But the say use a microfiber cloth a clean one if you are like me and have sweaty hand use the clean microfiber cloth then no scratches they use a car was very light one on the body and neck and use lemon oil sparingly on fretboard but use a finge wire wool on fret board after waxing as when you a soft brush on the fret board and part of the body where dust settled after cleaning as wax won't scratch but back to the subject if you was the neck it should easy to wipe hope this is helpfull loads of vids on cleaning guitars on You tube
#18
Quote by KenG
Do not use heavy wax polishes on your guitar, ever! No Pledge, no car wax or anything like it. It will build up on your finish and actually traps dirt there vs cleaning.

Here's where we disagree. I use a carnauba wax (I think Dunlop has a series 65 carnauba creme), usually just your basic Johnson's Wax in the yellow and red tin. Clean your guitar first, and then give both the finish and the hardware a good coat of wax. It does NOT build up, nor does it trap dirt. What it does do is prevent sweat from getting into microholes in the chrome (or, especially, gold) plating, where it can begin corroding the copper/nickle beneath, causing flaking of the chrome/gold plating. It doesn't leave a "waxy" coating or feeling on the guitar, etc. Remember that aside from French Polish, every coating used on guitars is actually car paint (this includes nitrocellulose paints and polyurethane, acrylics and polyester), and it does very well with a decent wax. You'll probably want to avoid silicon-based waxes, but you'll find Meguiar's Cleaner Wax an excellent choice.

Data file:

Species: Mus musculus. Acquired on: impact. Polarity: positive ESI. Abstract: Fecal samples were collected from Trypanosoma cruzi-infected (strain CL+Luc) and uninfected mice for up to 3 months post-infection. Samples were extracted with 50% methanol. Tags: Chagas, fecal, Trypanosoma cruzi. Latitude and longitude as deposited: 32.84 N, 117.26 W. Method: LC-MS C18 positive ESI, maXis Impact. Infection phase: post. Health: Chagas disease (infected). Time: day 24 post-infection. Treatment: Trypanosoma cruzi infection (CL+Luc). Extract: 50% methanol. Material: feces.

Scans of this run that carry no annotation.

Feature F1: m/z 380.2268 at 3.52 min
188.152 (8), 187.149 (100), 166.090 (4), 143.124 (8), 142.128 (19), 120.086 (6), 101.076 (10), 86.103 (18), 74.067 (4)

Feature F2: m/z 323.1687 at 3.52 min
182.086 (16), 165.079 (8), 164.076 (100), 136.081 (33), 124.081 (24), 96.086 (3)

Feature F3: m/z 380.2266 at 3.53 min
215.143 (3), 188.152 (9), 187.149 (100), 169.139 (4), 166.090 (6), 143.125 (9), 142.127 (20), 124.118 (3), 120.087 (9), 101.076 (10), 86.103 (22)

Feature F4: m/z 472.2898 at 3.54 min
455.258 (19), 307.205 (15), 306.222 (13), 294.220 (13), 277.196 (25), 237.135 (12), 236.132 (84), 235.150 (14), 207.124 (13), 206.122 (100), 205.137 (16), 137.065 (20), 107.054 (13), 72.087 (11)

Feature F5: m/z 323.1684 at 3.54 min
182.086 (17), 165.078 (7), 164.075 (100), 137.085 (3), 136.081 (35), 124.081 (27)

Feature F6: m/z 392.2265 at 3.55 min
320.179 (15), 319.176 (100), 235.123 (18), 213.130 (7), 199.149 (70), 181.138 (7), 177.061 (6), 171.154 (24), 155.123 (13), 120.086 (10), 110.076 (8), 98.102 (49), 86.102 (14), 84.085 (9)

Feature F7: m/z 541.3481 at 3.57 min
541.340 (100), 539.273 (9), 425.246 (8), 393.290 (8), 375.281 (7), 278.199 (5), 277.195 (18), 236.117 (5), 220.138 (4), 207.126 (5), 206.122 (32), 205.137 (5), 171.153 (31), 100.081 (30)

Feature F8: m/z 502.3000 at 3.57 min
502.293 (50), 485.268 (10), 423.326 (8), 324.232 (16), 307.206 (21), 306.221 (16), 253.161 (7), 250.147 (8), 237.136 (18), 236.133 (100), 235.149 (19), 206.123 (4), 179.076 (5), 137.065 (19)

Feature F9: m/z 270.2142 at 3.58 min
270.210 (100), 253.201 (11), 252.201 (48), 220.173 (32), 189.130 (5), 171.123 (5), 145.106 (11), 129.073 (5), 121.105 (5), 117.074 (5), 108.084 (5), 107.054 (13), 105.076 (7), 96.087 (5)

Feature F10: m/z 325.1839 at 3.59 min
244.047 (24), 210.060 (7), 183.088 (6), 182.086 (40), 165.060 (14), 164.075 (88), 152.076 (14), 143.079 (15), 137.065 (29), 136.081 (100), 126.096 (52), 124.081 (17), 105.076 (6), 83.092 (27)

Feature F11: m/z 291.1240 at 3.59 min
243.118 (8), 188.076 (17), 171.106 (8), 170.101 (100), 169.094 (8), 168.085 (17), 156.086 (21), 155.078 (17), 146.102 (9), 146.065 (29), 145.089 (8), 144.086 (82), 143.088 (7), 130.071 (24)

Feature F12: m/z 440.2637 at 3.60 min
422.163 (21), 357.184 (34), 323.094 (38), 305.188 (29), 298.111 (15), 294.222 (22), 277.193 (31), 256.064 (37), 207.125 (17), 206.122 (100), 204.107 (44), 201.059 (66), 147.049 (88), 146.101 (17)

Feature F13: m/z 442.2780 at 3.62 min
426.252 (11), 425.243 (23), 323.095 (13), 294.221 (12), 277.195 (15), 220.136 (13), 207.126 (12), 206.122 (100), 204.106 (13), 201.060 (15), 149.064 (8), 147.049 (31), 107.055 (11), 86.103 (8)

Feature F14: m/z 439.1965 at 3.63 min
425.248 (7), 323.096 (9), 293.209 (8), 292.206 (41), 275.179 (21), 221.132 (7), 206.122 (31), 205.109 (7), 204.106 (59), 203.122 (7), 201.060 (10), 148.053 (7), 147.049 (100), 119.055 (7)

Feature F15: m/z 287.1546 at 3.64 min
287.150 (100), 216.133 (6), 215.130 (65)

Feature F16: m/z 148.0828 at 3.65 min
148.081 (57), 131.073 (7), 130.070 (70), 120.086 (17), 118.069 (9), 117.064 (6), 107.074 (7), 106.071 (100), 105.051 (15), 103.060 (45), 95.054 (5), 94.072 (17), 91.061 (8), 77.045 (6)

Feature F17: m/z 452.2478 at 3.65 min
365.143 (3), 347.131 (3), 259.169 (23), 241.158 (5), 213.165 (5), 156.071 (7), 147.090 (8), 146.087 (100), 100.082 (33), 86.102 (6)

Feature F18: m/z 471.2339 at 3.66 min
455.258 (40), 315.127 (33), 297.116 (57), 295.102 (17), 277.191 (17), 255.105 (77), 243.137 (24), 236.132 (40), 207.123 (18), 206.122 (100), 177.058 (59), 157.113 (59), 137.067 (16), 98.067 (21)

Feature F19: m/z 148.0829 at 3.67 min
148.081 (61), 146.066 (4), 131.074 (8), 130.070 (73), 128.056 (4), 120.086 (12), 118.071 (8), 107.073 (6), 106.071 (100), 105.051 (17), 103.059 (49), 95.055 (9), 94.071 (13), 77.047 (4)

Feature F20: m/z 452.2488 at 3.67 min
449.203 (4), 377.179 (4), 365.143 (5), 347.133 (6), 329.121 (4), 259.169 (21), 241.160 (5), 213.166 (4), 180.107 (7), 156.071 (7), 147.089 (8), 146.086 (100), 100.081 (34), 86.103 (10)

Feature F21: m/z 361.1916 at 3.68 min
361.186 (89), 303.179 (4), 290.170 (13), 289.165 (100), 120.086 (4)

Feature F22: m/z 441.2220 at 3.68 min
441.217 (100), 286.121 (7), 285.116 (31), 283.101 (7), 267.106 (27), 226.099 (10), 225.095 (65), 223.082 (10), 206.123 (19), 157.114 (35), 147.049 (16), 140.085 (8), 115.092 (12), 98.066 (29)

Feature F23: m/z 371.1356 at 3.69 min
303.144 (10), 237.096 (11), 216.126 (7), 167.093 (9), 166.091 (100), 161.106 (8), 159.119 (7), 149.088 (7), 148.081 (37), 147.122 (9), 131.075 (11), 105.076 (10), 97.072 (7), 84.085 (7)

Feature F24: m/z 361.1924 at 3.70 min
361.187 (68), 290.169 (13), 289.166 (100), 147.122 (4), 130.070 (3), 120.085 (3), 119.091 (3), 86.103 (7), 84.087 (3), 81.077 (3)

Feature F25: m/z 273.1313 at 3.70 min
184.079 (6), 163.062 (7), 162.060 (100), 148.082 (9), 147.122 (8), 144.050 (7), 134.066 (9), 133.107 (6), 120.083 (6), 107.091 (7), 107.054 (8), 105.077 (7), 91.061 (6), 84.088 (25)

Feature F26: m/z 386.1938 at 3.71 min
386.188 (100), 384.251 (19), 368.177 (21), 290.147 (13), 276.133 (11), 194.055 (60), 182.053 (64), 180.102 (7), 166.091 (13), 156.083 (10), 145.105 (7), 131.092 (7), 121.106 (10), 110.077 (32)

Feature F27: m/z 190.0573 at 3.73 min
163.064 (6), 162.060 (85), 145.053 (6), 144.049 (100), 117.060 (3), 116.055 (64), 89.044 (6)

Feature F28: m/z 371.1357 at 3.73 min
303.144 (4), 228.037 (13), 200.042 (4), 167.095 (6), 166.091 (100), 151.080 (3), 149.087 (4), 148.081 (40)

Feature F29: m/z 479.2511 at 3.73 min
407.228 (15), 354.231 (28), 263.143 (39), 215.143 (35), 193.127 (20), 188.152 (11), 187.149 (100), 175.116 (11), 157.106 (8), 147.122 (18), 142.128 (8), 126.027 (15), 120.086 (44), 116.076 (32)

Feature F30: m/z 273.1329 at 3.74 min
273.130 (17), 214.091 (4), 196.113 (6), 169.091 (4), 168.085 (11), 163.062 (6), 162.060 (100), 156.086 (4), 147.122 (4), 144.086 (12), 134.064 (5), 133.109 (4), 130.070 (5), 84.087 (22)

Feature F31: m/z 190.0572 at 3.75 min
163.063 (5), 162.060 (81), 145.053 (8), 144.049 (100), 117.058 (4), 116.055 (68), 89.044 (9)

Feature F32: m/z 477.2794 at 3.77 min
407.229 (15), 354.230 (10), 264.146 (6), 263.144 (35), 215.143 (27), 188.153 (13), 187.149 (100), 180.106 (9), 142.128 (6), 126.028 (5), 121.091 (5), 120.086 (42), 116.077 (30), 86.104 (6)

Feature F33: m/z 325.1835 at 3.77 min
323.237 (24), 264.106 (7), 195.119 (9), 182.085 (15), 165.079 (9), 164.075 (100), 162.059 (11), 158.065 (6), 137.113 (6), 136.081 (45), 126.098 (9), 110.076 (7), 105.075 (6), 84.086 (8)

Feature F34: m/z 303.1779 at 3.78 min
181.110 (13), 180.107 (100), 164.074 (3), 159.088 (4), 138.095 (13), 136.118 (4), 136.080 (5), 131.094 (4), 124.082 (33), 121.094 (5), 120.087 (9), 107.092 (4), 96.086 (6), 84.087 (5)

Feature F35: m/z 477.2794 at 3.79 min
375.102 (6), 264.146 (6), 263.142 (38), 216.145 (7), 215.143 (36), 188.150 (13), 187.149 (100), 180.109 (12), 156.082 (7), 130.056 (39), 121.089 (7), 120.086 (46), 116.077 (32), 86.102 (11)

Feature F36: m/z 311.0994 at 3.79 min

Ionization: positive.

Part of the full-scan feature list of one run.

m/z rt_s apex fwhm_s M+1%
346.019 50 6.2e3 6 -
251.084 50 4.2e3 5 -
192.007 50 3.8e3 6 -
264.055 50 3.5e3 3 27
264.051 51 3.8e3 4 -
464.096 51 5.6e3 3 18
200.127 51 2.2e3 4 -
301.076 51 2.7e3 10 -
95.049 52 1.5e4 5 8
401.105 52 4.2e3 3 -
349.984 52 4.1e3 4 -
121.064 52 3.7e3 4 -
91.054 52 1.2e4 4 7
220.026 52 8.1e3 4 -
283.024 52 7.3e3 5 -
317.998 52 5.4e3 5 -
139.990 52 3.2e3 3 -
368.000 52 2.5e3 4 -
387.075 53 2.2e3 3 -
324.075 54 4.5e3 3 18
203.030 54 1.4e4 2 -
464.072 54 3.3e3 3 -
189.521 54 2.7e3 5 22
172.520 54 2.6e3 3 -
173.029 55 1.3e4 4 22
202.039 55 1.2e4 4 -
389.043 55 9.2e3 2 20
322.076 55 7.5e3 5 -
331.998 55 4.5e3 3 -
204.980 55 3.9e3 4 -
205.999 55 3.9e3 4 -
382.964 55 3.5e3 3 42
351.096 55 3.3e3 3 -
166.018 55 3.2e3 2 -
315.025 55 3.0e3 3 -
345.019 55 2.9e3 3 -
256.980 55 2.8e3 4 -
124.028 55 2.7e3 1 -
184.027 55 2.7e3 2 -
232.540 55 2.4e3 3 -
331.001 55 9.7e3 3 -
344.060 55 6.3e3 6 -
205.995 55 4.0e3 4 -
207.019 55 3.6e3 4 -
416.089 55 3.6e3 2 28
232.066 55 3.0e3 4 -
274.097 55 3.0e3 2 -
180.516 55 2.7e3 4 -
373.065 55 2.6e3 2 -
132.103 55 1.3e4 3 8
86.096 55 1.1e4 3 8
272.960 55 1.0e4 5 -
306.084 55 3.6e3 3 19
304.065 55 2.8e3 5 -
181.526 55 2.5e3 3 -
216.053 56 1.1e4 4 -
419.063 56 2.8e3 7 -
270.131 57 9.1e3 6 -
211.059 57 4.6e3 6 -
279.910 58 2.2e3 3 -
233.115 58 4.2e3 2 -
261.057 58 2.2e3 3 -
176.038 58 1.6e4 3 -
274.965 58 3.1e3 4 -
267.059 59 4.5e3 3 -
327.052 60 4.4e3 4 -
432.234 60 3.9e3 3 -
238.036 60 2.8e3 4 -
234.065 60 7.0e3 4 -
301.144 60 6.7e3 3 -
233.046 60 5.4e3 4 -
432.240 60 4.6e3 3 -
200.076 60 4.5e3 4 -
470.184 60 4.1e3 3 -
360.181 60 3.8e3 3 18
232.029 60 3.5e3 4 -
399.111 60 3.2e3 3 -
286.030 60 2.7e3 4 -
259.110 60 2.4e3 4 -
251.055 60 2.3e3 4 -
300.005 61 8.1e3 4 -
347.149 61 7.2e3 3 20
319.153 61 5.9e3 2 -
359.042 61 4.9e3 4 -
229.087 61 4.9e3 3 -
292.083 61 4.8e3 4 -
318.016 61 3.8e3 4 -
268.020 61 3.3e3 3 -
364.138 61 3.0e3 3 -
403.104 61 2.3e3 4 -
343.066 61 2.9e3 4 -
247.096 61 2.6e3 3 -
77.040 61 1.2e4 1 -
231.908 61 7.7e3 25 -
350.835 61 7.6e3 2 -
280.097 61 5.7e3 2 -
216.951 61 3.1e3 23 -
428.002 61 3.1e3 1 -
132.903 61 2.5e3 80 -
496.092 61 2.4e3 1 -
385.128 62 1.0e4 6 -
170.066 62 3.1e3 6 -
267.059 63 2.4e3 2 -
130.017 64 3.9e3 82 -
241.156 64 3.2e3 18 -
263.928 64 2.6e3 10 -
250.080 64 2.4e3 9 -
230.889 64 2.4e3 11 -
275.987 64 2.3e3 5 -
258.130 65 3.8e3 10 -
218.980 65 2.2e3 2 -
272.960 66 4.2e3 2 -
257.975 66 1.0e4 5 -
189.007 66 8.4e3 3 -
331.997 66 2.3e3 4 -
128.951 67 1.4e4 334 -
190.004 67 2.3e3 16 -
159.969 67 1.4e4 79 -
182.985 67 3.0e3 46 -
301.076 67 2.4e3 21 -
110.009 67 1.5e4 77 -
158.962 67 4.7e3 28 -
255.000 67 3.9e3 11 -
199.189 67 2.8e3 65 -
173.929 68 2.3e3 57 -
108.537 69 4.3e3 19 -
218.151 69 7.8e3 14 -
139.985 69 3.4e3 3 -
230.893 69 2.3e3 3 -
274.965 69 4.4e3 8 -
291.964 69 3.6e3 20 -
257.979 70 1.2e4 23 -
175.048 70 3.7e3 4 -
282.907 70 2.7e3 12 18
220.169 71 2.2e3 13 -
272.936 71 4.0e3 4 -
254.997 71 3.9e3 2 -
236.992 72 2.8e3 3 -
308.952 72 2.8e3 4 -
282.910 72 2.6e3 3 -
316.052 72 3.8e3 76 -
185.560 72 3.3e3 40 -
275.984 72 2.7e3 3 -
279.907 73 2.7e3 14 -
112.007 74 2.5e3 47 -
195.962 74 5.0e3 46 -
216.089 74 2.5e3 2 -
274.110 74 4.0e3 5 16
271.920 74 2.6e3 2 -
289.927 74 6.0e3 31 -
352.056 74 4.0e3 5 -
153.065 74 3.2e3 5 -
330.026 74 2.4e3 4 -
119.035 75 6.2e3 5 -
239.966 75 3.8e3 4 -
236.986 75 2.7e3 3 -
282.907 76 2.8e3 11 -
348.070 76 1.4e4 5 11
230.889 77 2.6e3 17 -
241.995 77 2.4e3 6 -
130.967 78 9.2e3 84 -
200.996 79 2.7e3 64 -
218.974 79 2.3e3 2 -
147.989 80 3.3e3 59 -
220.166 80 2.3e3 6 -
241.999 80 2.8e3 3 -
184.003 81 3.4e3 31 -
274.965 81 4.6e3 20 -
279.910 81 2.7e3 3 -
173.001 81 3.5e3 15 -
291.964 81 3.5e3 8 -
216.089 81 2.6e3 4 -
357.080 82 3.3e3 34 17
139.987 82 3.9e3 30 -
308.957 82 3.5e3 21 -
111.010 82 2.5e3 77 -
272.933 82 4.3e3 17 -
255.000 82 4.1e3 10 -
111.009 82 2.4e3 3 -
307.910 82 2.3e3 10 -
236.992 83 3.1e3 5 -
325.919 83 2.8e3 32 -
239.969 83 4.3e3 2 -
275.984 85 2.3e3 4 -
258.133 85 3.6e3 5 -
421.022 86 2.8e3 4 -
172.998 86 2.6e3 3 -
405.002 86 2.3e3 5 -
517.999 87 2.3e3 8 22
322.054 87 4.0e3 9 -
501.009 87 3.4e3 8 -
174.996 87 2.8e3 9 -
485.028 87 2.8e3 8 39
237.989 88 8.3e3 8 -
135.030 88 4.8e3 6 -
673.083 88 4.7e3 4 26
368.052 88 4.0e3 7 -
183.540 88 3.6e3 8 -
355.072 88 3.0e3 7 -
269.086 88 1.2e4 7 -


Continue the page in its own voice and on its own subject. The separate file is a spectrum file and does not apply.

The "lemon oil" suggested here is actually something like the Olde English lemon oil furniture polish, which is mostly mineral oil (you can also use plain old mineral oil) with some minor cleaning solvents added, and it's those solvents that make it smell a bit citrus-y. Most lemon oils have no lemon at all. And you do NOT want to use real lemon oil, by the way -- that's for cooking. And if you happen across "rosewood oil," don't use that, either. That's for aromatherapy and isn't made from the same tree as your fretboard. 

What NOT to do. Do not leave your wiping t-shirt or microfiber cloth in the case with your guitar. If you've wiped down the sweat from your guitar a few times, wash it. If you leave it in the case, you'll have just accelerated the corrosion process. 
#19
Please don't post in old threads, even helpfully.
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#20
After further review, this thread has been declared useful enough to unlock despite its age.
Sturgeon's 2nd Law, a.k.a. Sturgeon's Revelation: “Ninety percent of everything is crap.”

Why, yes, I am a lawyer- thanks for asking!

Log off and play yer guitar!

Strap on, tune up, rock out!